The French do not mess with breakfast. They know how to start their day off right: not only with a great baguette and real butter but also with artisanal jams. They consume 4.4 kg (almost 9 lbs) of it per person per year.
Their jams have nothing to do with the strawberry sugar product I put on my toast or peanut butter and jelly sandwich as a kid.
But if you think a great artisanal jam is just like what you buy from the grocery store at twice the price with a cute piece of checkered cloth on top, read on. It’s seriously delicious, and though it has sugar in it, there’s often a lot less than the products in the jam & jelly aisle at the supermarket.
And starting your day off with delicious food on your breakfast table can change your outlook on life – at least until lunchtime.
First, let’s clear up any confusion:
What’s the difference between a jam, a jelly, a marmalade, and a preserve?
Jams: are made from fruit pulp or fruit purée
Jellies: are made from fruit juice
Marmalades: are usually made from citrus fruit and contain pieces of the fruit and its rind
Jams, jellies, and marmalades are all examples of different styles of fruit preserves that vary based upon the fruit used.
In English, the word “preserves” is used to describe all types of jams and jellies, but is often interchangeable with” jams.” A “Preserve“(without the “s” at the end) or a “Conserve” is a marketing term used for a jam with high fruit content.
The French have minimum standards for what defines a jam or a jelly.
Check out these ratios:
Jam (in French “Confiture“)
Jam is a mix of fruit pulp or purée with water & sugar.
For 100 grams of the finished product, there must be a minimum of 35 grams of fruit pulp or purée. (except for certain fruits such as passion fruit).
The term “Confiture Extra” means it’s like a super-confiture: It will have a minimum of 45 grams of fruit pulp or purée for 100 grams of the final product.
Some top artisanal jams will go as high as 55-60 grams of fruit purée or pulp for 100 grams of product!
What does this mean for you?
It means you’re getting a lot more fruit and a lot less added sugar than in a highly processed, industrially made jam. While that ups the price, the high fruit content also means you’re getting a lot more flavor.
Jelly (in French “Gelée”)
Jelly is made directly from the juice of a pressed fruit or with added fruit juice plus water and sugar.
The minimum quantity of pure pressed or added fruit juice used to make jelly is the same as for the fruit pulp/purée of a confiture: 35 grams/100 grams of the finished product.
A “Gelée Extra” has the same ratios as a “Confiture Extra”: a minimum of 45 grams of fruit juice/100 grams of the finished product.
5 Things That Make an Artisanal Jam or Jelly Great:
1. Quality of ingredients:
The fruit used is not just any fruit but the most flavorful varietals, and they’re at their peak ripeness and flavor when used.
A few examples: “Meeker” Raspberries, “Mara des Bois” Strawberries, Apricots from the “Coteaux du Layon,” Mirabelles from the Lorraine region.
2. Use of copper cookware:
Why? It conducts heat better than your average cookware. It heats up faster so that the water in the fruit evaporates faster. The fruit cooks quickly and doesn’t risk being over-cooked.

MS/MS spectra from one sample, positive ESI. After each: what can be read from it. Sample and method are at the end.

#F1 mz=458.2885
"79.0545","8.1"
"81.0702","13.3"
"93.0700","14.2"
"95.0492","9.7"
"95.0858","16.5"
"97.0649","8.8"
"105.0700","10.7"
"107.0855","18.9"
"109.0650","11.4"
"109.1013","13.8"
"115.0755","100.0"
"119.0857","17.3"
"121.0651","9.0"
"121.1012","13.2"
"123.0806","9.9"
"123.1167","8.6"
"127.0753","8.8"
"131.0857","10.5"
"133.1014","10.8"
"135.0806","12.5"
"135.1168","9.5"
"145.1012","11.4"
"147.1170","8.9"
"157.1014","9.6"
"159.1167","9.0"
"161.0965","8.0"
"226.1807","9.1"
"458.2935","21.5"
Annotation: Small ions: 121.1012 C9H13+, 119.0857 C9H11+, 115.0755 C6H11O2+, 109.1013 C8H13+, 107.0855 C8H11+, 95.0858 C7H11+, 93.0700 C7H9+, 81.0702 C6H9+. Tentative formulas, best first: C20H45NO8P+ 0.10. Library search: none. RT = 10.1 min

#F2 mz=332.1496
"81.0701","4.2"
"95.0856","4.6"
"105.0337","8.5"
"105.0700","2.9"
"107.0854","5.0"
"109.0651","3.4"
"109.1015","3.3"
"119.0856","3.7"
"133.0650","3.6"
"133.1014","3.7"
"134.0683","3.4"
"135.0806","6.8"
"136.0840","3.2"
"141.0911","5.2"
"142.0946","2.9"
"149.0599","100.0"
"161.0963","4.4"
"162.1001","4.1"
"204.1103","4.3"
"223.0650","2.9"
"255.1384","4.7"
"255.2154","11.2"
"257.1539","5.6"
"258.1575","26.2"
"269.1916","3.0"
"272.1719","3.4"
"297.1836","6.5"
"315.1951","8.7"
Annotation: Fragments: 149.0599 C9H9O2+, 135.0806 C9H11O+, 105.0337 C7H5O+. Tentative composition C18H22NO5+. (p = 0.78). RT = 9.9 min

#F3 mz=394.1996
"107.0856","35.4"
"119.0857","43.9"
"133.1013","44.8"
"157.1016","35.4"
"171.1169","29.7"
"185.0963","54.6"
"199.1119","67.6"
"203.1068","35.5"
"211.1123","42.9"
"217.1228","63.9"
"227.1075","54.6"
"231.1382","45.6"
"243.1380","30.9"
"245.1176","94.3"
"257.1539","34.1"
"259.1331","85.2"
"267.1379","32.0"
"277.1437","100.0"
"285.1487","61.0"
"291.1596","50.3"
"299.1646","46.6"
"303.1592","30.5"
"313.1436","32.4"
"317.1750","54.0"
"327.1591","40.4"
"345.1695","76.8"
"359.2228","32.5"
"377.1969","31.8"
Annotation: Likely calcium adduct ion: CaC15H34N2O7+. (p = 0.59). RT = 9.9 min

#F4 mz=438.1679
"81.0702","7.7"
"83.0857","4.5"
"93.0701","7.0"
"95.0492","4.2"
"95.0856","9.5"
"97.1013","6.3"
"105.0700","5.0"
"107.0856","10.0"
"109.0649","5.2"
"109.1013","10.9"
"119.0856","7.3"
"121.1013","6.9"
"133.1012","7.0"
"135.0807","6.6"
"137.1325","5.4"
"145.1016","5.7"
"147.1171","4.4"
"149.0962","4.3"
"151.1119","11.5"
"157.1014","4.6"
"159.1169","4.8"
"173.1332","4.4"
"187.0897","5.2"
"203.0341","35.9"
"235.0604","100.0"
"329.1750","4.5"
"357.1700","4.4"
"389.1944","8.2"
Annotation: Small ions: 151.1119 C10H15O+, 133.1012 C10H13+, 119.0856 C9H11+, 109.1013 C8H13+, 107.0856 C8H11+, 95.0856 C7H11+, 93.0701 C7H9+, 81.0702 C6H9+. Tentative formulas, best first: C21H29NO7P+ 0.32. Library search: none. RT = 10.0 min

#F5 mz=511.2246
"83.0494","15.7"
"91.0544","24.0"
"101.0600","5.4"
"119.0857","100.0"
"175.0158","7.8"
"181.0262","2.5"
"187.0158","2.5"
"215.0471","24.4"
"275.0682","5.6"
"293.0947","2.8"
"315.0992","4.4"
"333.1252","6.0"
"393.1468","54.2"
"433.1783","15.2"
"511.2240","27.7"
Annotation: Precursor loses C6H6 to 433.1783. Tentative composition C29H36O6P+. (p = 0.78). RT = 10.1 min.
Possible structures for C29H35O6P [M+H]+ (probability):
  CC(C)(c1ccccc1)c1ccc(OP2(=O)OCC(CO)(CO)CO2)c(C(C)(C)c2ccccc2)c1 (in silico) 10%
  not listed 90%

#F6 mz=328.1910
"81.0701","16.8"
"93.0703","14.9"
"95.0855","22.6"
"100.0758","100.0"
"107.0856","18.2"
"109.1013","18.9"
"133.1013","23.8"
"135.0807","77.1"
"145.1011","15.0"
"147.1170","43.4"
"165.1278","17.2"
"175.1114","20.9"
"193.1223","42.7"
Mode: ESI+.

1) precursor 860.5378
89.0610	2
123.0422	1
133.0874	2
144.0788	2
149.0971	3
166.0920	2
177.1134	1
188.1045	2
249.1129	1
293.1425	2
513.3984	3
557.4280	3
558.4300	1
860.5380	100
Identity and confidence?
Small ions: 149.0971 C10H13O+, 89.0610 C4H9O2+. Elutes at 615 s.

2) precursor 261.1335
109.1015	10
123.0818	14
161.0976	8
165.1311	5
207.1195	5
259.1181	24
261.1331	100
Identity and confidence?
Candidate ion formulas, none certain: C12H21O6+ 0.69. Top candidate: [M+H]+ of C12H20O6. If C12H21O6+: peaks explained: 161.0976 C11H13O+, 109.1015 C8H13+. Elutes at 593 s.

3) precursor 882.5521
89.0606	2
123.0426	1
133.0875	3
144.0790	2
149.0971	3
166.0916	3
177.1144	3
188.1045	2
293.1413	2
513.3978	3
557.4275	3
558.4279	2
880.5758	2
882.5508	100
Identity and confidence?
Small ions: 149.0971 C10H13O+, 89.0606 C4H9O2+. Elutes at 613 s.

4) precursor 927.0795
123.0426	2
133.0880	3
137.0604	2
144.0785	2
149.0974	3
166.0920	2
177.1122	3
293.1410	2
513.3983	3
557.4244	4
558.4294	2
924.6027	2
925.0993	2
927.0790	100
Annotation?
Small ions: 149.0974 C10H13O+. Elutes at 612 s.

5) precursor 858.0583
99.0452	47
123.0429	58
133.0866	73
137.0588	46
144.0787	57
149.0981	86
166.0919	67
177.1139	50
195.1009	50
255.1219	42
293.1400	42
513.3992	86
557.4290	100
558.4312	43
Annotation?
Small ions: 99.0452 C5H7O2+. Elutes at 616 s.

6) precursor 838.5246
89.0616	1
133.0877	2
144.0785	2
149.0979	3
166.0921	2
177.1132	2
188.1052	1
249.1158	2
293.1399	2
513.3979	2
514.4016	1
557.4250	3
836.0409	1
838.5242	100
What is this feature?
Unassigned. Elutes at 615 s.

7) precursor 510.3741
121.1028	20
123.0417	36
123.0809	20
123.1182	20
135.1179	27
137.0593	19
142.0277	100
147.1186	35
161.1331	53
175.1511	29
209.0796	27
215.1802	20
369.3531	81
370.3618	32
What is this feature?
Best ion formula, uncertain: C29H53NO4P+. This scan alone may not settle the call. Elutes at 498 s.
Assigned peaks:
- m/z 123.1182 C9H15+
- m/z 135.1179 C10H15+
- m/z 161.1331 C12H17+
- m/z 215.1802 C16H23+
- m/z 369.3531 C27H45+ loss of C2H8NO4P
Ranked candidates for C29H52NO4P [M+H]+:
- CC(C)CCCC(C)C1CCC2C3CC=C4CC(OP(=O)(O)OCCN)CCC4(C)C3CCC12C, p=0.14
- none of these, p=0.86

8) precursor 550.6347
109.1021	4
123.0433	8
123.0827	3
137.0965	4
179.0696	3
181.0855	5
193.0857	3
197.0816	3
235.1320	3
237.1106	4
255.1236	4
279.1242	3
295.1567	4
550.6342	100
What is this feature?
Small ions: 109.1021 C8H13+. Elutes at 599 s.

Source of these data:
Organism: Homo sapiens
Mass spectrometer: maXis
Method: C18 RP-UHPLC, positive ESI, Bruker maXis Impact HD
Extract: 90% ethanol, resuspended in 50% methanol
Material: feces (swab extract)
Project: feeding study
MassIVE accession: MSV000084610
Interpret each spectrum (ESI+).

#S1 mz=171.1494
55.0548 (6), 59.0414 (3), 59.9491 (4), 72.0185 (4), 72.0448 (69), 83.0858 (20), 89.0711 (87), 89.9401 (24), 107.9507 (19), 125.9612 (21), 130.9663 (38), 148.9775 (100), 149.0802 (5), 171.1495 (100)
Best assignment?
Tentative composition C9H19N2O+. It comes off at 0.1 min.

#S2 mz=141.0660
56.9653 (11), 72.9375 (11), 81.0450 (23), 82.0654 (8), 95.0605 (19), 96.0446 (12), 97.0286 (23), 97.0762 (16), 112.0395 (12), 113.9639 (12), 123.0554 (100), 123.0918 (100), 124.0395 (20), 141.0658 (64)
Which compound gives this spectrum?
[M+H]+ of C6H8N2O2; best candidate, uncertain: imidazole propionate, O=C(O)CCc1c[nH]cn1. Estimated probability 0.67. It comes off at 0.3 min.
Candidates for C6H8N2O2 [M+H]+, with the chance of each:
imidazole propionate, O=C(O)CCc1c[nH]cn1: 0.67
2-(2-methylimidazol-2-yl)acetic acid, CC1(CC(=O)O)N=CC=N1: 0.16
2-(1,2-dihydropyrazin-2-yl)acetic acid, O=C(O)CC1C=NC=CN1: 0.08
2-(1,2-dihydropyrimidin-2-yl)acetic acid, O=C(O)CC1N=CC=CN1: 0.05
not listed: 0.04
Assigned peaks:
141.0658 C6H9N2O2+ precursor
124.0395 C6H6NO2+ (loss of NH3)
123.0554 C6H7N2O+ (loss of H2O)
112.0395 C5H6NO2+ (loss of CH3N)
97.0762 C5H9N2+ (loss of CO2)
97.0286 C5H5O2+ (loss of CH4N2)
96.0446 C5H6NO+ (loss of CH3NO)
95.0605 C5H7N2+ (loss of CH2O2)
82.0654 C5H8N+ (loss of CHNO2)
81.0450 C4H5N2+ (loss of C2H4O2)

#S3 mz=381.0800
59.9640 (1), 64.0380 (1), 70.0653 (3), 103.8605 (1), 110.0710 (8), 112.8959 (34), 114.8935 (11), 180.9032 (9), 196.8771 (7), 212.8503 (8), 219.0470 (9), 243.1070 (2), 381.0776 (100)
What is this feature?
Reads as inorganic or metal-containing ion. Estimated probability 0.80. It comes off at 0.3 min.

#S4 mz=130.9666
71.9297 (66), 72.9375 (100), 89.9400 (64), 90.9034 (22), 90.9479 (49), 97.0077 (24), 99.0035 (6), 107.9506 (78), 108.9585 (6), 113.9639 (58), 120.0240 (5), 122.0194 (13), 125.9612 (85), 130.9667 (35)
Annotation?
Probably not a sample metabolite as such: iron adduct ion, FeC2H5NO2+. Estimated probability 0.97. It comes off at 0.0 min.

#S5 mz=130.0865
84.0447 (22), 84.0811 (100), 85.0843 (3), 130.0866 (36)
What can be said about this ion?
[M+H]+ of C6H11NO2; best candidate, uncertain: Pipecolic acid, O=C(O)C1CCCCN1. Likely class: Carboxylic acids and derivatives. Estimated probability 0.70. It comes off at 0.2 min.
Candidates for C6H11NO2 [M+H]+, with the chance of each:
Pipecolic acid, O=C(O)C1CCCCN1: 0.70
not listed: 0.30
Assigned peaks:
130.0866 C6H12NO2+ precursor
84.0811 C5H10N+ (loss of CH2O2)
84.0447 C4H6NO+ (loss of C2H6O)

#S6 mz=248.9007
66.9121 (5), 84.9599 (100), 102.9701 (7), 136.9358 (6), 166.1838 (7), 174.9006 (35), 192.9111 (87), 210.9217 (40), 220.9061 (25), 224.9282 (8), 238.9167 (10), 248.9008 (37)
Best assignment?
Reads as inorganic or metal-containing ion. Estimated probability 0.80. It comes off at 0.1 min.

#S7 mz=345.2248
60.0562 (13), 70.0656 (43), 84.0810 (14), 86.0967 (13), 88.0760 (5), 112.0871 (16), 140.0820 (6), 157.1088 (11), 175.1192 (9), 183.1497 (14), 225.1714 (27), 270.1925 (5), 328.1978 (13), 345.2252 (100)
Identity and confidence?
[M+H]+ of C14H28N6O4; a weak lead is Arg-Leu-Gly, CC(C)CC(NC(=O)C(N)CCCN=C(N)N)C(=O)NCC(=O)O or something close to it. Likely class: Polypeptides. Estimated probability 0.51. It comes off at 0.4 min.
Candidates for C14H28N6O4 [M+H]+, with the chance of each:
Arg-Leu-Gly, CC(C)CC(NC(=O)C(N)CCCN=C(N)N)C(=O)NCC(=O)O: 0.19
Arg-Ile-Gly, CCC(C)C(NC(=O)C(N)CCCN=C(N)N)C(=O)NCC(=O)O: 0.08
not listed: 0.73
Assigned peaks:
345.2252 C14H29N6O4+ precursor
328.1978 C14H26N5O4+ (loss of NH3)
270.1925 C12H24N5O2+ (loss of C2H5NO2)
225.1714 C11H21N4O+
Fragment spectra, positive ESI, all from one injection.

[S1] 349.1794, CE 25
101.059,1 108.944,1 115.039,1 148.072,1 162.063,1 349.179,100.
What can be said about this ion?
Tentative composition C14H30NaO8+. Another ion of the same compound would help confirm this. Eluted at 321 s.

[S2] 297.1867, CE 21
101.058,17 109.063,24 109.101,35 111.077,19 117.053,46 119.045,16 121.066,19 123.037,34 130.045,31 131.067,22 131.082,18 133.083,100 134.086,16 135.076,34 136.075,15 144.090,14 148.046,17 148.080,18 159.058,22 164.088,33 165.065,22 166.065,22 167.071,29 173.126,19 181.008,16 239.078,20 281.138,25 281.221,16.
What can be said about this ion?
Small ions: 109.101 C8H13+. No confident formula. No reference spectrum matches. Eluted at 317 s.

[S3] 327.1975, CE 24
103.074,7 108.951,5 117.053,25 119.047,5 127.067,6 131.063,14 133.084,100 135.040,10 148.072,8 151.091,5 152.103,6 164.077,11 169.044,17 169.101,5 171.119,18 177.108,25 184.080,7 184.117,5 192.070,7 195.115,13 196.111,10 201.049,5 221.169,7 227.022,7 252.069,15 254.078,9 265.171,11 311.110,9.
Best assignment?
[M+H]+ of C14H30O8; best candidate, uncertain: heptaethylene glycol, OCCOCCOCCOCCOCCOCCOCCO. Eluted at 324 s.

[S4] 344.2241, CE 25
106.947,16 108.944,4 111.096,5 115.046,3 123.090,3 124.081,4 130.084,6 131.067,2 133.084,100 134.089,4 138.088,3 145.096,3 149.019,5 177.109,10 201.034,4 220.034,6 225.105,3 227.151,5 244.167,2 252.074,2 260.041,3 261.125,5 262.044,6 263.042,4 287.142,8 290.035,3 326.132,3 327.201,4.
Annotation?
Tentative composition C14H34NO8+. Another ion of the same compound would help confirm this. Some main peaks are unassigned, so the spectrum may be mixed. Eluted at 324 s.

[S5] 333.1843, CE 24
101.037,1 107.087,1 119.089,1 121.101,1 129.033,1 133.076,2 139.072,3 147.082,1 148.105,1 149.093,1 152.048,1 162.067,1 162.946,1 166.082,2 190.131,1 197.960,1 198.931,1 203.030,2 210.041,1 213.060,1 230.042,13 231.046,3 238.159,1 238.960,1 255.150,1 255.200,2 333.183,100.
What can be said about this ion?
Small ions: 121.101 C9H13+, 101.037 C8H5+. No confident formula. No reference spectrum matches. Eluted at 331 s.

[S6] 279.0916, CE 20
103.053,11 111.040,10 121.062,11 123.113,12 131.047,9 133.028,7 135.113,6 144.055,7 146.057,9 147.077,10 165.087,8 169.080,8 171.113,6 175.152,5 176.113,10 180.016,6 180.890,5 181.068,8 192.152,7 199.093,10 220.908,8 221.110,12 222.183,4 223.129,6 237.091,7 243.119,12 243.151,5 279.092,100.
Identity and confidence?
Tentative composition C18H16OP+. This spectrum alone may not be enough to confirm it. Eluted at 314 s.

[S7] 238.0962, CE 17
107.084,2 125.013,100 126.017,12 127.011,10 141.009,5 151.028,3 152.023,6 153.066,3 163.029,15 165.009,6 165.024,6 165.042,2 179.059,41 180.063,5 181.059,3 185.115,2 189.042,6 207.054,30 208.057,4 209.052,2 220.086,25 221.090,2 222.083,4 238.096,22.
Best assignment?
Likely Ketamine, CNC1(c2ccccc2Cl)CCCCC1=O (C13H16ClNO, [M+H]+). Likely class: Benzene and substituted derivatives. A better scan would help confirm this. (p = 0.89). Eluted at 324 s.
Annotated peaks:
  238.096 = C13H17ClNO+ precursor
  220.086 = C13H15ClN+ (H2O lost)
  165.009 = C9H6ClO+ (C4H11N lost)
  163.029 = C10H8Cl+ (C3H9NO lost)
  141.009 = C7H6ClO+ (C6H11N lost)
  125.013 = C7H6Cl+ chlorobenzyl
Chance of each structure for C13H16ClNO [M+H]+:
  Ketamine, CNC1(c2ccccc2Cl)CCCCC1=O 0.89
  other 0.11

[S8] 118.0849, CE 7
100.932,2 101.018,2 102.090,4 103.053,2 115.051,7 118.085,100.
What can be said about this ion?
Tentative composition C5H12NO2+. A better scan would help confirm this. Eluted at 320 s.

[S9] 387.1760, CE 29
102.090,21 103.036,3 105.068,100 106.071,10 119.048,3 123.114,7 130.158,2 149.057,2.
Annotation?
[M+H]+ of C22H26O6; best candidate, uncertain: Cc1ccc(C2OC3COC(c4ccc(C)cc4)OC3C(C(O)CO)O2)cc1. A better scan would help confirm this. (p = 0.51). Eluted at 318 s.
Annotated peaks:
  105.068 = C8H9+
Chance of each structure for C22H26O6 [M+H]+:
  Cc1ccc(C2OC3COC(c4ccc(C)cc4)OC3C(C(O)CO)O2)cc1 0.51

3. Timing in cooking:
A tremendous artisanal jam is neither too liquid (undercooked) or too stiff (over-cooked)
4. A high ratio of fruit to sugar.
However, if the fruit is of low quality, then it makes little difference if the amount of fruit is higher than the sugar.
5. The absence of artificial colors, preservatives, chemicals, sugar substitutes, or taste enhancers.
So if you’re convinced that switching out your supermarket jam for a well-made artisanal jam could get you more excited about breakfast, here’s what to look for when you set out to buy one:
3 Things to Look for When Choosing a Great Jam or Jelly
1. Look at the ratio of fruit to added sugar on the label.
Top artisanal jams will have a fruit content as high as 55 or 60 grams of fruit to 100 grams of the final product. That’s a much higher fruit content than the minimum legal requirement for a confiture or gelée of 35 grams/100 grams of the final product.
2. Look for specific varietals of fruit used.
It shows that particular care was taken in the selection of the ingredients and that’s a sign of a superior product. Examples of varietals used in France are “Meeker” Raspberries, “Mara des Bois” Strawberries, Apricots from the “Coteaux du Layon,” Mirabelles from the Lorraine region.
3. Make sure there are no artificial ingredients.
Everything listed on the label should be natural: the added sugar is a natural preservative, so no need for chemicals. Coloring should just come from the fruit. If ingredients were chosen carefully, there shouldn’t be any need for artificial flavor enhancers.
The absence of chemical preservatives means that you cannot leave it in the fridge for months on end once opened. It should be good for at least two weeks after opening if it’s kept in the coldest section of the refrigerator.
Read more about the flavors of jams, jellies, and confitures the French love most and other ways they pair them with food outside of breakfast.
What do you think? Have you ever tried a French artisanal jam? If so, what did you think of it?
Photo courtesy of Brooke Lark at Unsplash.com